The pretrial hearings, which began Monday, are taking place in Walker County Superior Court in downtown LaFayette, with Judge Jon “Bo” Wood presiding.
Parker’s murder trial is scheduled to begin Aug. 17 in Walker Superior Court. He was charged in February 2008 with murdering his wife, Theresa. He has been in jail since then.
Theresa Parker, a dispatcher with Walker County 911 and who lived on Cordell Avenue, has been missing since March 21, 2007. Her body has not been found.
Sam Parker was a sergeant with the LaFayette Police Department when she disappeared.
In preparation for Parker’s Aug. 17 trial, prosecutors and the defense this week are arguing over what should be admitted as evidence.
In Tuesday morning’s pretrial proceedings, Lisa Higgins of Louisiana was the first to testify.
Higgins retired from law enforcement after 30 years and continues to train search-and-rescue dogs.
According to testimony and court proceedings Tuesday morning:
Higgins brought her Australian shepherd named “Maggie” to search for Theresa Parker in April 2007.
Maggie has been a certified cadaver dog since 2003 and is trained in searching for decomposed remains.
Maggie lets her handlers know she has found decomposed remains by lying down near the scent.
On April 13, 2007, Higgins and Maggie came to Walker County to search for Theresa Parker.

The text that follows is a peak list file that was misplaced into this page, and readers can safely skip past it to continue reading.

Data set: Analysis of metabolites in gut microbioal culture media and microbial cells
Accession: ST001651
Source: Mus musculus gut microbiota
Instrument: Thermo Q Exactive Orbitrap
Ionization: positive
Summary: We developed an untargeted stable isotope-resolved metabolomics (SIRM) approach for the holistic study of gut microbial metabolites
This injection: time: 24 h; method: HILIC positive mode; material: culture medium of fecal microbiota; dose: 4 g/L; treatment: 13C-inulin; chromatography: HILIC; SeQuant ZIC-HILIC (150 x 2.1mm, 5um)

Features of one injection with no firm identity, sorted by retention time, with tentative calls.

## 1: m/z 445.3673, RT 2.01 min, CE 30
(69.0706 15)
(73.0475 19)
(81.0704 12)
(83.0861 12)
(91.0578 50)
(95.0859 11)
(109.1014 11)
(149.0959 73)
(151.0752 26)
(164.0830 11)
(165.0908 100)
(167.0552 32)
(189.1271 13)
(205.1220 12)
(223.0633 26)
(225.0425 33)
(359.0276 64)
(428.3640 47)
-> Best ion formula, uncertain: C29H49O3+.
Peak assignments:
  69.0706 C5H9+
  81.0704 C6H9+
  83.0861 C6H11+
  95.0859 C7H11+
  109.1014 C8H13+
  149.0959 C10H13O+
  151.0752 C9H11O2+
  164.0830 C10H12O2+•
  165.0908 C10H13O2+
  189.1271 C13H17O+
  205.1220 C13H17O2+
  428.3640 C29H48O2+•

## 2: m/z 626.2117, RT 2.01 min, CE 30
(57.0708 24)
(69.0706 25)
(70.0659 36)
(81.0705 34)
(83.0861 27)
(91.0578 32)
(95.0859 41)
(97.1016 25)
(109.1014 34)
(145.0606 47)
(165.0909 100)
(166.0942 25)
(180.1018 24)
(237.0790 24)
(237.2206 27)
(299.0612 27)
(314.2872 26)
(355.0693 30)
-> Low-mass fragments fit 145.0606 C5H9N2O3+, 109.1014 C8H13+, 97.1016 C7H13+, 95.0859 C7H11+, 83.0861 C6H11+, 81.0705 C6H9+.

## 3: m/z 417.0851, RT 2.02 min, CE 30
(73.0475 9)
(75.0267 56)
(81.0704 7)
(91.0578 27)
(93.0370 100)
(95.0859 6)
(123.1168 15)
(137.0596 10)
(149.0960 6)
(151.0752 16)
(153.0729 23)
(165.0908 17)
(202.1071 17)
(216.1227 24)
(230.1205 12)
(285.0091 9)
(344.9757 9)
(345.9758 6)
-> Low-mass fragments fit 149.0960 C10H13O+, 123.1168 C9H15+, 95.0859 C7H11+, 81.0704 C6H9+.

Maggie searched Ridge Reed Road, a burnt vehicle, two patrol cars, and a pond near Cordell Avenue and found no substantial evidence.
While investigating vehicles in the impound behind the Walker County Sheriff’s Office, Maggie picked up a scent and sent an alert, by laying down, when she came across a Toyota Forerunner. Maggie had a change of behavior when she picked up a scent along the rear passenger’s side of the vehicle.
In response to questions from the defense, Higgins said the scent picked up by Maggie is not necessarily human remains.
The defense asked if two drops of blood that Maggie found may have been from construction workers.
The defense asked Higgins if Maggie was infallible and Higgins replied, “No, sir.”
The second witness was Martin Grime of the United Kingdom and is occasionally contracted by the U.S. government and is a qualified expert in cadaver dogs.
Grime said, “If you look at the statistics, bodies are never carried (physically) over 150 yards.”
Grime said that is due to weight and that a body could be carried further, with the help of another person.